The district court for New Jersey dismissed damages claims against Newark police officers who enforced a Newark anti-loitering ordinance which had been invalidated in 1982 by the New Jersey Supreme Court as preempted by the state criminal code.
The federal court held that the officers were protected by qualified immunity. The claim under 42 U.S.C. § 1983 against the City of Newark was also dismissed on the grounds that § 1983 applies only to violations of federal law and not to violations of state law. Kreimer v. City of Newark, 2011 WL 1322265 (D.N.J. Mar. 30, 2011). The Judge was nominated by Bush II.
Richard Kreimer is a homeless resident of New Jersey. On two occasions, New Jersey Transit officers prevented him from boarding a train operated by New Jersey Transit. On the first occasion, the officer claimed to be enforcing the Newark ordinance that the New Jersey Supreme Court had ruled to be preempted by state law more than twenty years earlier. On the second occasion the plaintiff alleged the officer “identified him as ‘the guy who was suing New Jersey Transit;’ accused him of never having a ticket; and ‘gave Plaintiff the finger’ as the train pulled away.”
The plaintiff filed a complaint against several defendants. The court dismissed all of the claims against the individual officers on the grounds that qualified immunity shielded their conduct. The court observed that the officer who prevented the plaintiff from boarding the train did not know that the Newark anti-ordinance “was unlawful,” since it remained in the ordinance book given to officers. The court stated: “Under these facts, this Court cannot find that it was clear to [that officer] that his conduct was unlawful, or that he enforced an invalid ordinance.” Similarly granting qualified immunity to that officer’s supervisor, the court stated that there was insufficient evidence of deliberate indifference in failing to inform the subordinate officer of invalidated ordinances.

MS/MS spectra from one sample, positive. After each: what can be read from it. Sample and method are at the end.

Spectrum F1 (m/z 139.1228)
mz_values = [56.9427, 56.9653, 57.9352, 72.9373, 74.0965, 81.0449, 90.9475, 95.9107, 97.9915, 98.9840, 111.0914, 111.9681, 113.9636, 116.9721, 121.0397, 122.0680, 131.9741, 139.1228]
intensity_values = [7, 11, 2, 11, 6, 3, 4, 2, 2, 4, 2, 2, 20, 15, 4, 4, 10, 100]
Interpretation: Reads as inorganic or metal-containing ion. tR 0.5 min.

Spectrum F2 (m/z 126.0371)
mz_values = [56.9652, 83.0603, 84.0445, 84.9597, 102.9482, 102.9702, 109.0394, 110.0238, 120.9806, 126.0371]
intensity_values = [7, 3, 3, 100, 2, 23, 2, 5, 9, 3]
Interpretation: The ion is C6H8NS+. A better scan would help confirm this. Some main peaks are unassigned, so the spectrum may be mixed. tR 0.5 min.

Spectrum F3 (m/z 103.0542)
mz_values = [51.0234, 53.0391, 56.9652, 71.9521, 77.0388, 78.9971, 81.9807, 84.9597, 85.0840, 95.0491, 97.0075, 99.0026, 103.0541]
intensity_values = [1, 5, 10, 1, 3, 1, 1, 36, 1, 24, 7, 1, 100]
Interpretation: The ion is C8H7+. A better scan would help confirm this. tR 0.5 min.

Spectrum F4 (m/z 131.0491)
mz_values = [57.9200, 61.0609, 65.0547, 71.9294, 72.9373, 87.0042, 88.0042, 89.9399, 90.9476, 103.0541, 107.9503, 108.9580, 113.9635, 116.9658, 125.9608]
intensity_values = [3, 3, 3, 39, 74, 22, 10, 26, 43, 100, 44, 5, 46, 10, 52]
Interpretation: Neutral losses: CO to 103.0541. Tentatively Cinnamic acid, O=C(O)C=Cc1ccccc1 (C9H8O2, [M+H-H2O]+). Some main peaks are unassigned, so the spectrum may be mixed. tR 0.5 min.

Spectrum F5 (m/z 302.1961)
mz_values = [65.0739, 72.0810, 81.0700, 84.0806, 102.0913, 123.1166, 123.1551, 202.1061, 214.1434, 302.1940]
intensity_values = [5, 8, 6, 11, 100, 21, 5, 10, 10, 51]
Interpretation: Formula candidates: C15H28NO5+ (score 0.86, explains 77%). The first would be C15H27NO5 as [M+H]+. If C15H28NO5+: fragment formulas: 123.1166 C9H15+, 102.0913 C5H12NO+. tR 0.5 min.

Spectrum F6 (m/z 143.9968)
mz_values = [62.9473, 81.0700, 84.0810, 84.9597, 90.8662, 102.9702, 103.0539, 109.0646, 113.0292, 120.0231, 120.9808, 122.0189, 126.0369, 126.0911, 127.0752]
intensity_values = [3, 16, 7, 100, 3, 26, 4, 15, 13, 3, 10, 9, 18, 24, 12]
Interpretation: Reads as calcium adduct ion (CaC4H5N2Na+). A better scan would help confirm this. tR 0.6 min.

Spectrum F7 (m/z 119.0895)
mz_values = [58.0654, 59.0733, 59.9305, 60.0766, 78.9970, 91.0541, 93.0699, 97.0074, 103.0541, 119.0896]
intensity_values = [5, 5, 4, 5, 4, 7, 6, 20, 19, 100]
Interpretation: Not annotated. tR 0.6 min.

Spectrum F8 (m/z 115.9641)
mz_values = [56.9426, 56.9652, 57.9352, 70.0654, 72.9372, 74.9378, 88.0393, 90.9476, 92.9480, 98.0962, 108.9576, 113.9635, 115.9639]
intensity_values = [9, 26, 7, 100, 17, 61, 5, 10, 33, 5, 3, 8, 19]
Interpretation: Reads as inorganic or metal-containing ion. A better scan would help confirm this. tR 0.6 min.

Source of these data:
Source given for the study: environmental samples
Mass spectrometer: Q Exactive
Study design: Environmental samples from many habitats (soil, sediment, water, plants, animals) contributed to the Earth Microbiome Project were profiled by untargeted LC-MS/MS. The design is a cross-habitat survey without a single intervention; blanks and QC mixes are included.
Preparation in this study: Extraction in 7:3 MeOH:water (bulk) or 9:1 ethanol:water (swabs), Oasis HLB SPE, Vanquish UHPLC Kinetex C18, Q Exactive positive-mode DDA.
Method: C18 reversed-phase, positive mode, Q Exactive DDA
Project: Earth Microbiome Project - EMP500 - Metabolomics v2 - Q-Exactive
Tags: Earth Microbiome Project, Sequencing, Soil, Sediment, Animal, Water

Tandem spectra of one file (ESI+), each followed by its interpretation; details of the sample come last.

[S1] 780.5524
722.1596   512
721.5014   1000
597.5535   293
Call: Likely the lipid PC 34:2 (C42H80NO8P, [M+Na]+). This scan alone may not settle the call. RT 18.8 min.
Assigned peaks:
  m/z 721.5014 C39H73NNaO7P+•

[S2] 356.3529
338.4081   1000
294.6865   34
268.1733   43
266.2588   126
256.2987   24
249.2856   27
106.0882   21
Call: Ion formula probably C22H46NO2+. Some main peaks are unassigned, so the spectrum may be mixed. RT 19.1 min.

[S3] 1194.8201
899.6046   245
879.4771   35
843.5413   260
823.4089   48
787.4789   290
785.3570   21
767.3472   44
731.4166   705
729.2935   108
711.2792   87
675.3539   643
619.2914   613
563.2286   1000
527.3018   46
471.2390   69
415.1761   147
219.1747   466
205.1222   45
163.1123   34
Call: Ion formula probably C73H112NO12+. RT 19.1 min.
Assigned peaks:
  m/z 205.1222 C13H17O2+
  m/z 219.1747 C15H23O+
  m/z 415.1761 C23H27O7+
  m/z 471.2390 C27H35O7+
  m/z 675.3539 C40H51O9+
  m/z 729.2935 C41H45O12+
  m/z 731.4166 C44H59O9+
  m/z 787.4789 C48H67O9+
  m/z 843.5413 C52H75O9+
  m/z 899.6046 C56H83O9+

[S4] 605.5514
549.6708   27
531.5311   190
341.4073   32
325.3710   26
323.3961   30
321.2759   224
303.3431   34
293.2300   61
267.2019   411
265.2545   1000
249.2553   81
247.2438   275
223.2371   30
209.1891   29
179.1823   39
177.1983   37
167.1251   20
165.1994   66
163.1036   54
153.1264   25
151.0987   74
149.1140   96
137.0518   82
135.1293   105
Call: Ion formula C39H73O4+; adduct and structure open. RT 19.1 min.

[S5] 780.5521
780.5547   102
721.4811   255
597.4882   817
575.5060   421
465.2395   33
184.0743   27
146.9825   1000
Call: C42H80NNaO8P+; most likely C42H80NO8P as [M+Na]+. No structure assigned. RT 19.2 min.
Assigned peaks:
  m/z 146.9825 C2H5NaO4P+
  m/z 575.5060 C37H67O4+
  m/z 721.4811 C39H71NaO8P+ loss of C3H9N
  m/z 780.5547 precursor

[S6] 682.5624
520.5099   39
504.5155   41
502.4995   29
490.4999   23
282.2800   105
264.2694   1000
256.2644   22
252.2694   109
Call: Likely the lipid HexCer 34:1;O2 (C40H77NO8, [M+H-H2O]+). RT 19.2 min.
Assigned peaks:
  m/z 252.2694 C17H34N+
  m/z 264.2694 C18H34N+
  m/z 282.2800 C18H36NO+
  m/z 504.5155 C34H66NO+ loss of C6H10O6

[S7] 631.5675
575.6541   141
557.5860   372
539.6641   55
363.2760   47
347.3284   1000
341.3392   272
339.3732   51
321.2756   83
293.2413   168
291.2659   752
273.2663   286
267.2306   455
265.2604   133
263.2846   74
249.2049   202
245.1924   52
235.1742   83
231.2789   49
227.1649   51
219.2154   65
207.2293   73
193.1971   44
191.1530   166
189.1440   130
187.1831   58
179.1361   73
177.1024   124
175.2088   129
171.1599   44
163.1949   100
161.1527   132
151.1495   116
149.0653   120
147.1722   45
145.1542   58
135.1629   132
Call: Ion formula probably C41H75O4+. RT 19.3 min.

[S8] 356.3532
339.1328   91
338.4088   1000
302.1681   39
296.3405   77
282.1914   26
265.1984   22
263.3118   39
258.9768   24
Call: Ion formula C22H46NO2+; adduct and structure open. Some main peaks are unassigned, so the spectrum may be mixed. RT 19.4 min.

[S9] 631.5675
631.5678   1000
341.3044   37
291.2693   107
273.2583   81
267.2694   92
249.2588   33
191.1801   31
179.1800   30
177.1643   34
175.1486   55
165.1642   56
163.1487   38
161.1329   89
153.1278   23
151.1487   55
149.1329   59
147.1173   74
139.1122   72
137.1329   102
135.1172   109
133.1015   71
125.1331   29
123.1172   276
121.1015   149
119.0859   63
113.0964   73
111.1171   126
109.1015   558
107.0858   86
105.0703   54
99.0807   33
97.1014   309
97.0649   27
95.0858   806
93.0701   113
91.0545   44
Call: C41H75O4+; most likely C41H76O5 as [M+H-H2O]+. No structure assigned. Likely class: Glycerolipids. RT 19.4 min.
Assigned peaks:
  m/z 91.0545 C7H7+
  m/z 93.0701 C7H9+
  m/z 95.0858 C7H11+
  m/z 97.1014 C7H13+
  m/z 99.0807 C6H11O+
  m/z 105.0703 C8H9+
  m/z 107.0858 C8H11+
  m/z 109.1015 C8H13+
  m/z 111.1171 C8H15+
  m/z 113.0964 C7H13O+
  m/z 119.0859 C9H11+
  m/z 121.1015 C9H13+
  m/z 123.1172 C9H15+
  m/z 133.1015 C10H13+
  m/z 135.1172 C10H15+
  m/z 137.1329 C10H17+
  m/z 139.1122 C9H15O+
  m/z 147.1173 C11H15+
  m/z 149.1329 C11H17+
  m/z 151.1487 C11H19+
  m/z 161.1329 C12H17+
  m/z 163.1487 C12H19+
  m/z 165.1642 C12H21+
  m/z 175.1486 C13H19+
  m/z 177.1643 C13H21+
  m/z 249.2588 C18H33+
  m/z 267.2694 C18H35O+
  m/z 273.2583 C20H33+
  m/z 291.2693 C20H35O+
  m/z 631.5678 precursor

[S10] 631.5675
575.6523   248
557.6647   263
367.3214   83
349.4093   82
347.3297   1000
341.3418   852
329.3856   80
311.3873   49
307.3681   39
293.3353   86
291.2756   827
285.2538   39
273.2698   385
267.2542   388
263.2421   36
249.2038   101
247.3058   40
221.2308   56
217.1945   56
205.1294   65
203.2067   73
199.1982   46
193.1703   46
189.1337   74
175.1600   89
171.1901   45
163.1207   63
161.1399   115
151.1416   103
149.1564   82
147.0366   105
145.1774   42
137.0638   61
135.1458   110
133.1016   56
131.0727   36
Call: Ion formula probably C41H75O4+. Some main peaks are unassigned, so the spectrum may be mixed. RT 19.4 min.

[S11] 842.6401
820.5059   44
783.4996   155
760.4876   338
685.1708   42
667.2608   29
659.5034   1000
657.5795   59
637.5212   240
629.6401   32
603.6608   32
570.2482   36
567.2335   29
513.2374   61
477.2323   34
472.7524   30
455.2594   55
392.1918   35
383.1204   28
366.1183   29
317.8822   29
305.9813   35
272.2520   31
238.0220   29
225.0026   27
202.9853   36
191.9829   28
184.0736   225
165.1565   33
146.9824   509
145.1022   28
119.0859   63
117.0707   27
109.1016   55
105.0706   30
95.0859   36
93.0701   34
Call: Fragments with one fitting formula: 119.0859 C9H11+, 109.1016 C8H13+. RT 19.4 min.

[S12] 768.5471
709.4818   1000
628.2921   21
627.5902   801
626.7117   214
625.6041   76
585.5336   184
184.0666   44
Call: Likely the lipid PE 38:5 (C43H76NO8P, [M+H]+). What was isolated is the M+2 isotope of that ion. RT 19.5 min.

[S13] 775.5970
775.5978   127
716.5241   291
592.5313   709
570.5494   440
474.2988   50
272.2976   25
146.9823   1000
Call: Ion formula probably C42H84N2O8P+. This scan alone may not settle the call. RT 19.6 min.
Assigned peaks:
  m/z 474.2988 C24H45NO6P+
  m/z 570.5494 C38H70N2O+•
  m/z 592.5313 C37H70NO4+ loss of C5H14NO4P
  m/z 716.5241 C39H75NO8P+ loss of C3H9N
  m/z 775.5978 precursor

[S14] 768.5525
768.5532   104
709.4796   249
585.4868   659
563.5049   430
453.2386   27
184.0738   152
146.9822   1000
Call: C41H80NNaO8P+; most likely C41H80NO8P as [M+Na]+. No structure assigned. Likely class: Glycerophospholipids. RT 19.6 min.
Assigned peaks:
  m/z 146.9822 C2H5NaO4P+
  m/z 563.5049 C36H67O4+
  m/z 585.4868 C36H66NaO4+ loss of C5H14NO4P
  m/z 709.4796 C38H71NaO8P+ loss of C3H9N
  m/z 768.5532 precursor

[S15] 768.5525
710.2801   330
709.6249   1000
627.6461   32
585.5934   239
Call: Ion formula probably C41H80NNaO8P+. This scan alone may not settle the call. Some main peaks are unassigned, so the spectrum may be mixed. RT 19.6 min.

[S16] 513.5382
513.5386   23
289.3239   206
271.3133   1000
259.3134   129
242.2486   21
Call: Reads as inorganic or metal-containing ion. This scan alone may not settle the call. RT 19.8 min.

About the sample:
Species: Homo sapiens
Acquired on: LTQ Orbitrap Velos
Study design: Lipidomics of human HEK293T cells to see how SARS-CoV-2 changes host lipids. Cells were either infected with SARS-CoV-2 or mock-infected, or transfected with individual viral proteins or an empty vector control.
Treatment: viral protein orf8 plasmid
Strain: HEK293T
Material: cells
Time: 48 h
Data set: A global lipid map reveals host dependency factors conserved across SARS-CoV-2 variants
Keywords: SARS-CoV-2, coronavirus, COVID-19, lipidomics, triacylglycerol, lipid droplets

The judge also dismissed the plaintiff’s § 1983 claim against the City of Newark. The plaintiff claimed that the City violated his rights by continuing to enforce an anti-loitering statute that the New Jersey Supreme Court had held to be invalid. However the court explained that the New Jersey Supreme Court found the anti-loitering statute to be invalid because it was preempted by other state law. Therefore the City of Newark violated state law by continuing to enforce the statute. Under controlling Third Circuit precedent, § 1983 only provides remedies for violations of federal law or the United States Constitution. Because Newark only violated state law, the court dismissed the plaintiff’s §1983 claim against the city.
The court also summarily dismissed the plaintiff’s federal constitutional claims as containing bare legal conclusions not supported by any facts.